ter; and Ebenezer, born in 164S, died August

24, 1703-

Second Generation : Ebenezer, the fifth
child of Thomas, of Weymouth, was the fa-
ther of the Rev. Ebenezer White, who was
pastor of the Presbyterian Church at Bridge-
hampton. Long Island.

Third Generation : Rev. Ebenezer White,
of Bridgehampton, was born in 1673, and died

in 1756. He married Hannah , and they

had children: Elnathan, born 1695, died
1773; James; Rev. Sylvanus, born 1704, died
1782; Silas, born 1710, died 1742.

Fourth Generation: Rev. Sylvanus White,
second son of Rev. Ebenezer White, of Bridge-
hampton, L. I., was born in 1704, and went
to Weymouth, Mass., in 171 5, to attend a
classical school. He entered Harvard College
in 1719, graduating in 1723. In 1727 he as-
sumed the pastoral charge of the Church at
Southampton, L. I., which he retained for
nearly fifty-five years. He died October 22,
1782. He married Phebe Howell, only daugh-
ter of Hezekiah Howell, and had nine children,
viz. : Sylvanus, Edward, Hezekiah, Daniel,
M. D., Silas, Phebe, Ebenezer. M. D., Eben-
ezer (2), Henry, M. D. Except the first Eb-
enezer, who died in infancy, they all lived to
adult years.

Fifth Generation: Ebenezer, the seventh
son of Rev. Sylvanus, after being instructed
in the classics by his father, commenced the
study- of medicine, as did also his brothers
Daniel and Henry, availing himself of all the
facilities existing in our country, at that time,
for acquiring a thorough knowledge of his cho-
sen profession. In early lite he married Hel-
ena, daughter of Theophilus Bartow, of New
Rochelle, and granddaughter of Rev. John
Bartow, of Westchester, and great-grand-
daughter of Gen. Bartow, who fled from France
to England in 1685 (on the revocation of the
Edict of Nantes). This marriage was a union
of Puritan with Huguenot. The young couple
commenced life together where they ended it,
in Yorktown, \^'estchester Co., N. Y. The
old homestead is still standing, and is occupied
by a grandson, Josephus L. White. The Doc-
tor soon acquired an extensive practice, and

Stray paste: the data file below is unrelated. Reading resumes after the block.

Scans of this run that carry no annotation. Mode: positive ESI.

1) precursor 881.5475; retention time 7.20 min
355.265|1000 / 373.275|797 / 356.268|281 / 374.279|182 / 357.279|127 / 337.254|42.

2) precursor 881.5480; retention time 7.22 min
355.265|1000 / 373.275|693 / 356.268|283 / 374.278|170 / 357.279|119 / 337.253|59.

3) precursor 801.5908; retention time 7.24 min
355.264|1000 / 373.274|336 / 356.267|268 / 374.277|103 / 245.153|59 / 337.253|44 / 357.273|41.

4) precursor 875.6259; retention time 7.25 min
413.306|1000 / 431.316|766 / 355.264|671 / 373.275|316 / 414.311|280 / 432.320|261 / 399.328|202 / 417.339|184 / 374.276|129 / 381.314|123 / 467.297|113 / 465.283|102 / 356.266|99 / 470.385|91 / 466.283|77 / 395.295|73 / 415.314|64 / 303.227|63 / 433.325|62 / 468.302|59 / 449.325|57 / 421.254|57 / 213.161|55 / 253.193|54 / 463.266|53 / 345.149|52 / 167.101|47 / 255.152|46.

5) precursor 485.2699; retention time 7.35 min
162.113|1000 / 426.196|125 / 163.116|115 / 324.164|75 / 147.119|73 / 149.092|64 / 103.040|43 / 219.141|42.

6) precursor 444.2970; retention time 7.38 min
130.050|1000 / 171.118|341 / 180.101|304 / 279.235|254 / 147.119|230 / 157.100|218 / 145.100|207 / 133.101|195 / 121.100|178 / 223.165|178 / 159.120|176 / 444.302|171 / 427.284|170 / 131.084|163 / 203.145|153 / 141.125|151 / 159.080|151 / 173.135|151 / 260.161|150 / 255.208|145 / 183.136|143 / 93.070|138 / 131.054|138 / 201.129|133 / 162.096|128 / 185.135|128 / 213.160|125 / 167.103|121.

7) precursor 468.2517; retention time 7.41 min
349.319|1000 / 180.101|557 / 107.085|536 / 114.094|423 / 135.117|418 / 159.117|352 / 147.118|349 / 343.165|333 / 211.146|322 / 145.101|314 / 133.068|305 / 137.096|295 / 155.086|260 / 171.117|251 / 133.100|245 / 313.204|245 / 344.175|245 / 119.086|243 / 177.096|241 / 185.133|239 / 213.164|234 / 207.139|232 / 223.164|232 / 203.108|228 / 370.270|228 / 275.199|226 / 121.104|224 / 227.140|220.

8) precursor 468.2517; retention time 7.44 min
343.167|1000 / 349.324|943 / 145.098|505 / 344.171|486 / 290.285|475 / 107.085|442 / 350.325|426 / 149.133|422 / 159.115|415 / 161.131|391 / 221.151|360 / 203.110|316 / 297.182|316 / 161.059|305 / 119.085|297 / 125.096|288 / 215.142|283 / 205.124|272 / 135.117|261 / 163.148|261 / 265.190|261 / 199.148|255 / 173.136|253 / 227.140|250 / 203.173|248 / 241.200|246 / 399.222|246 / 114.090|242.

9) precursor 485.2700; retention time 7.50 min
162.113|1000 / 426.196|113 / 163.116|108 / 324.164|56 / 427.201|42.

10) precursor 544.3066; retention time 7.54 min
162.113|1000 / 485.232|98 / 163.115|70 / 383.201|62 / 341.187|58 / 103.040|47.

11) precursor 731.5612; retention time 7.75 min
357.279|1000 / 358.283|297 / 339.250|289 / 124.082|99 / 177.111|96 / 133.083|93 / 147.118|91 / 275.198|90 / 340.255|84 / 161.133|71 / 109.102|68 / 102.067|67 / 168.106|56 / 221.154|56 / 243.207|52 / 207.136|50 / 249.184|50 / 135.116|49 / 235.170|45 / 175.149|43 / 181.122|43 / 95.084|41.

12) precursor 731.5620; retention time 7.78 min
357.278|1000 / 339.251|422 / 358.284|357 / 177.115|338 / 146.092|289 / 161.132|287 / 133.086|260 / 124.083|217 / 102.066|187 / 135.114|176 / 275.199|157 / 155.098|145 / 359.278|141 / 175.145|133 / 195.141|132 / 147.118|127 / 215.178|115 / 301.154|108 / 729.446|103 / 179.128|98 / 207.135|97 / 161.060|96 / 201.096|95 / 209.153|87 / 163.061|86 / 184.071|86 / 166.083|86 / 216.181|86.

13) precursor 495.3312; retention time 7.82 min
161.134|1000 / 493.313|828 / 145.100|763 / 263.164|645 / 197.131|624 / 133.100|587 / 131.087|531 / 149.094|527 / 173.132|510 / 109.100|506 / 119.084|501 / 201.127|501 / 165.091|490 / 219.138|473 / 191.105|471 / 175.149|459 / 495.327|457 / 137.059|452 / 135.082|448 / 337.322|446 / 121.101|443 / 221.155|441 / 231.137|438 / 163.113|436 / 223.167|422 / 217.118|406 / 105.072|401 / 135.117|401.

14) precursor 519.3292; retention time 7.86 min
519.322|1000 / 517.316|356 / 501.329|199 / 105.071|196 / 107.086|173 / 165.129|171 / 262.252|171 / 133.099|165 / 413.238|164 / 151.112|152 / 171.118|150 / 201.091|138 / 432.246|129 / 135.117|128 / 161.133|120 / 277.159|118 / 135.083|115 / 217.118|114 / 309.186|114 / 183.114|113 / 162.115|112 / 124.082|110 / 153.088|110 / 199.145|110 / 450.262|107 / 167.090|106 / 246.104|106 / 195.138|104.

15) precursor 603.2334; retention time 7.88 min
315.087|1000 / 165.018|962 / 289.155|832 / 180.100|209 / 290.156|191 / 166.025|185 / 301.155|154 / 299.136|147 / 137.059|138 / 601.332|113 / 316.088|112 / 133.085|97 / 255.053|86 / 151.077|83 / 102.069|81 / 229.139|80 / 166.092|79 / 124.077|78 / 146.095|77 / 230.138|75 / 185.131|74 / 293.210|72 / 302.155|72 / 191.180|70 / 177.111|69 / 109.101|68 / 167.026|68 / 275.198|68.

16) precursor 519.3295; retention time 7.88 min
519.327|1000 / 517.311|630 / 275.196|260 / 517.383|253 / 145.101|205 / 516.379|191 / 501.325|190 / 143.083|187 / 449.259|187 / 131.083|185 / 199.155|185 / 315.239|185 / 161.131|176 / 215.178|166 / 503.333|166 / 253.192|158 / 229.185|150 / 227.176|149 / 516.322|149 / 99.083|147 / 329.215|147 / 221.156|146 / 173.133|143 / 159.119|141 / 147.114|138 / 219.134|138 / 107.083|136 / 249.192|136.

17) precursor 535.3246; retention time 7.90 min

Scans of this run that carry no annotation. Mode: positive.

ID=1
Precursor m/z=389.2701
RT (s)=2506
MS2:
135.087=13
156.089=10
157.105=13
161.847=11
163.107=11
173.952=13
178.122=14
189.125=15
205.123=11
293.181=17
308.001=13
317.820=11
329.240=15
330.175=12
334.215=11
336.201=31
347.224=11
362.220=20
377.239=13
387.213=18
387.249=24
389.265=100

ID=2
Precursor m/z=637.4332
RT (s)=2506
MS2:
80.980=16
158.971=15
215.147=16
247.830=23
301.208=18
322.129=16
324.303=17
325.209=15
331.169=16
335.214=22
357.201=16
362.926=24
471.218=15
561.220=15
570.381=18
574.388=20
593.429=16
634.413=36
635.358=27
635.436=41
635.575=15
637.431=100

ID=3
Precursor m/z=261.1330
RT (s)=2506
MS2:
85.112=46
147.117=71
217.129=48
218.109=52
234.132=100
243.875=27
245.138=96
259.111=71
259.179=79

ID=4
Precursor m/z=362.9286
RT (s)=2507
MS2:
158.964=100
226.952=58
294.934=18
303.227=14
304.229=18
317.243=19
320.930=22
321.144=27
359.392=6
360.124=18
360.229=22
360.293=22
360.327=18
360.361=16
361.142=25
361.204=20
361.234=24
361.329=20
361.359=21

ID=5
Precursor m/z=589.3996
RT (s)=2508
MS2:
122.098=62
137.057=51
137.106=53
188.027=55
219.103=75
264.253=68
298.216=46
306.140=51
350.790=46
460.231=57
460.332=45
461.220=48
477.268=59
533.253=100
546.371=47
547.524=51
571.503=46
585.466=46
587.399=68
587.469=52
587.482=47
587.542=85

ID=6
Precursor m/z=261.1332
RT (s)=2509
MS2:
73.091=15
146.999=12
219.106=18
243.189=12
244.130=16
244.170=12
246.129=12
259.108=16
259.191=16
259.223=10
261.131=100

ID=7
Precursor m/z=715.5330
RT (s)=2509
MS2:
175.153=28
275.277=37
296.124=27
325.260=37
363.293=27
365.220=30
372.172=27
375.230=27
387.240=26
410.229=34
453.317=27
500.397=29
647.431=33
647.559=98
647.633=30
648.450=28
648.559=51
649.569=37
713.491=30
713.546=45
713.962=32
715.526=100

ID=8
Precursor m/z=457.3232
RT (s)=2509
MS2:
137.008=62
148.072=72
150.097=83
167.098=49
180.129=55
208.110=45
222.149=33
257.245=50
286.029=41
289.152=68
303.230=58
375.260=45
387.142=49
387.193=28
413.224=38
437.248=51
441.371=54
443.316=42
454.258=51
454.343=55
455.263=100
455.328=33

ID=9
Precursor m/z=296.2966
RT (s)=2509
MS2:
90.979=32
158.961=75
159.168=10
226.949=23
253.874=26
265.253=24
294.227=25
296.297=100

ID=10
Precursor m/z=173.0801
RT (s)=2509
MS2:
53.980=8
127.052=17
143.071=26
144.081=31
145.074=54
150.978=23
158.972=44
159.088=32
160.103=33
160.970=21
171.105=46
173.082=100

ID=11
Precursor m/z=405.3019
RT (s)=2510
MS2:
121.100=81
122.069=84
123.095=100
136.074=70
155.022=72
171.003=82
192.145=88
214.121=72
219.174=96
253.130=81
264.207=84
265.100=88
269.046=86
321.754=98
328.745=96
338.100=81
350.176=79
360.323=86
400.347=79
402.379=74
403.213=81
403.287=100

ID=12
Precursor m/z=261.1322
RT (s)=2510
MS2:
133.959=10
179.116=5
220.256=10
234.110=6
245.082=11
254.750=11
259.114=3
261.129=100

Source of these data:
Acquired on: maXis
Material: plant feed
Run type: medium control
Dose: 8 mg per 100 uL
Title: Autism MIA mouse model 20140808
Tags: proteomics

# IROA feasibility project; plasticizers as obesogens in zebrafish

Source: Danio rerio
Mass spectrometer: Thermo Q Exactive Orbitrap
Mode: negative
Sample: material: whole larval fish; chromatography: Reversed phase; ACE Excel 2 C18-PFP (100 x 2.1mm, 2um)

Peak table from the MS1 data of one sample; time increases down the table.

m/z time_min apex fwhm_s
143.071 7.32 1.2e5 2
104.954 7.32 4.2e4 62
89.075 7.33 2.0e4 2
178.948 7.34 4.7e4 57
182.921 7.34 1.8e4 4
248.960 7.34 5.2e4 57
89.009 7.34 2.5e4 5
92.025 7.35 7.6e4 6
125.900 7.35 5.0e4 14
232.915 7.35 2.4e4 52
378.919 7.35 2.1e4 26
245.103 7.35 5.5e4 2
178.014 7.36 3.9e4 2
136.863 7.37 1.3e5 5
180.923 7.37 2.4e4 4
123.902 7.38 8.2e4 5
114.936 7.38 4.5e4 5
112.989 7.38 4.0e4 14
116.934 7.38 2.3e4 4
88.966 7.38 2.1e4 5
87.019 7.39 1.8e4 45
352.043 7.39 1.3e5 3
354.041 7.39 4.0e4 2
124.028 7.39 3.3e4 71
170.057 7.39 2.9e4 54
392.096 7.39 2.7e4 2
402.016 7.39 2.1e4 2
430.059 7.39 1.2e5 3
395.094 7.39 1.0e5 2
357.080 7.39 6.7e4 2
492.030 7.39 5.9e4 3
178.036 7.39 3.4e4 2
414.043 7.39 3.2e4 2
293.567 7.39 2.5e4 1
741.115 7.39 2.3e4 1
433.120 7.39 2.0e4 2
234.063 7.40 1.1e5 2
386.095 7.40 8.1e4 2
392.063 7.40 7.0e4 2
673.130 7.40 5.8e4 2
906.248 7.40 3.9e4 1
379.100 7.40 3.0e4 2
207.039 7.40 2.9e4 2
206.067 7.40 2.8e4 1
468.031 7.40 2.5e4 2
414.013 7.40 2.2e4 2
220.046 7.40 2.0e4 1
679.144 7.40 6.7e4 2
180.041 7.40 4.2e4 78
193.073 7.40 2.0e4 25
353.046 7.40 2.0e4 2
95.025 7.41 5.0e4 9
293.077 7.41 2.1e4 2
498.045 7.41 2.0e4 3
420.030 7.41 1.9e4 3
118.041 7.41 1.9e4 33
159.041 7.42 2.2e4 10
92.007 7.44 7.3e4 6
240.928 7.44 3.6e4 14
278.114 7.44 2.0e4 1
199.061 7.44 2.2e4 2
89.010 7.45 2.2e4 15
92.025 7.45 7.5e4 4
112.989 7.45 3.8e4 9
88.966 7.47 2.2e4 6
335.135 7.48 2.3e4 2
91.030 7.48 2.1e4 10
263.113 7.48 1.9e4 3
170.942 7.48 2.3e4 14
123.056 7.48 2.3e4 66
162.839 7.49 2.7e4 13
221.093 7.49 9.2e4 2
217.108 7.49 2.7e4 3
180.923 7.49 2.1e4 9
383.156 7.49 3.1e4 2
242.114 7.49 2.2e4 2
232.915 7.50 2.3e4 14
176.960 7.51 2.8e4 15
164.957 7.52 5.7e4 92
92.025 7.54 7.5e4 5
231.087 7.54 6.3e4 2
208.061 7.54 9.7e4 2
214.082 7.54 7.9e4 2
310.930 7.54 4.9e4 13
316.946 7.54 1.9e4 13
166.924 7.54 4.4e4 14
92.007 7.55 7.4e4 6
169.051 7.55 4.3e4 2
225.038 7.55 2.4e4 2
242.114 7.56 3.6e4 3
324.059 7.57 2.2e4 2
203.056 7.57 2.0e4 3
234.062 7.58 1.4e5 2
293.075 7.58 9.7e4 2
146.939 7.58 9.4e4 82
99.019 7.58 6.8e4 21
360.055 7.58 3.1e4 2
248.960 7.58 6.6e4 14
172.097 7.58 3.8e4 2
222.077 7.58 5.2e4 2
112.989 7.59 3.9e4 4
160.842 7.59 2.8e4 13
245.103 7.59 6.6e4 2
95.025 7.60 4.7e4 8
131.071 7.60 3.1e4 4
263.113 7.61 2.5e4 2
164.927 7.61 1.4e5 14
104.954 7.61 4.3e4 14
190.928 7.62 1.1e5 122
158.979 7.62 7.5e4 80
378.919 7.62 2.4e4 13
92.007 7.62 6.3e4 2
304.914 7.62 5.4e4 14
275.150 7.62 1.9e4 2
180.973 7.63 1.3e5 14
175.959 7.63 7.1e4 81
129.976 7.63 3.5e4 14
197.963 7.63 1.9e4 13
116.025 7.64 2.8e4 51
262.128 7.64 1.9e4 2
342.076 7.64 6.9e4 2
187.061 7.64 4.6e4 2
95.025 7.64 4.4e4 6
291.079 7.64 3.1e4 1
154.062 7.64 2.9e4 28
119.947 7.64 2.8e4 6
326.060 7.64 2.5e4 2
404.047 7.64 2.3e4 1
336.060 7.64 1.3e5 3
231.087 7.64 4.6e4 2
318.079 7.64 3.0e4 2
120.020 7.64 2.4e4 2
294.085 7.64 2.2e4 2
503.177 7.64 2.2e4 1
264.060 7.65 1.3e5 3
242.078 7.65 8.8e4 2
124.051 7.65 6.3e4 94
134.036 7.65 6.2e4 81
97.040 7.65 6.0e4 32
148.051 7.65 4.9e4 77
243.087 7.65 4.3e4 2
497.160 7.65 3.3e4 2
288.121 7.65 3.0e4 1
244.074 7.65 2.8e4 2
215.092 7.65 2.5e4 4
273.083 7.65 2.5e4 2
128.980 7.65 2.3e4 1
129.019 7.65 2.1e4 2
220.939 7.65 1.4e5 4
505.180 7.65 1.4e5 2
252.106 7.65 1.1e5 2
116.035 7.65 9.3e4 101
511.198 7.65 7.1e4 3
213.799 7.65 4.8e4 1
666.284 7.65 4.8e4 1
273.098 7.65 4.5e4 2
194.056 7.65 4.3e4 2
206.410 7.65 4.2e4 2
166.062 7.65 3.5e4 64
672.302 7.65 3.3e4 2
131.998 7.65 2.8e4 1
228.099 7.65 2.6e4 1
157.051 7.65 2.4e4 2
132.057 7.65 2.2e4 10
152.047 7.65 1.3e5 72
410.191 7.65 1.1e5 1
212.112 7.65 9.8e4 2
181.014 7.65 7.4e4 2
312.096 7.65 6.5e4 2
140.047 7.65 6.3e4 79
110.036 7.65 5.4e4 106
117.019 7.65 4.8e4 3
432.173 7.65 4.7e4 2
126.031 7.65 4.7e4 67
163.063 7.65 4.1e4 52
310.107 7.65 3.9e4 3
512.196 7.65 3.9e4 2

engaged in the cultivation of a large farm.
Here, on what afterward became the neutral
ground at the commencement of the Revolu-
tionary war, found him, and from the first of
which struggle to the end he was the zealous,
uncompromising advocate of his country's



cause. Many were the advantages and thrill-
ing incidents he would relate to his listening
grandchildren of Tory raids and persecutions,
and many of the wounds received in these af-
frays came under his professional care and
treatment. [See Dr. Thatcher's Military Jour-
nal — Boston, 1823, page 307; also Bolton, in
his history of Westchester Co., Vol. II., page
384, relates one of many incidents in Dr.
White's experience during the war.] He was
elected to the State Senate, and afterward as
Presidential elector. He was born in South-
ampton in 1746, and died in Yorktown in
1827, after more than half a century's success-
ful practice of his profession. His wife sur-
vived him only a few years. Their children
were: Catharine, Bartow, Ebenezer, Henry,
Lewis, James and Theodosius.

Sixth Giiuration : Ebenezer, the second
son of Dr. Ebenezer, of Yorktown, also made
choice of the profession of medicine, as did his
brothers Bartow and Henry. He was a pupil
of his father, and finished his studies by at-
tending medical lectures in the City of New
York. He married Amy, daughter of the late
Samuel Green, of the town of Somers, West-
chester county, and located there in the house
now owned and occupied by his son Samuel.
After a practice of more than sixty years, he
died March 18, 1865, at the advanced age of
eighty-five. He was surrogate of Westchester
county, and represented Dutchess county in
the State Legislature. In politics he was a
Republican; in religion a Presbyterian; and in
theorj' and practice an ardent temperance man.
He had nine children, of whom three sons
adorned the profession which their father so
long followed.

Scventli Generation : Bartow p., M. D.,
married Ann Augusta Belcher, of Round Hill,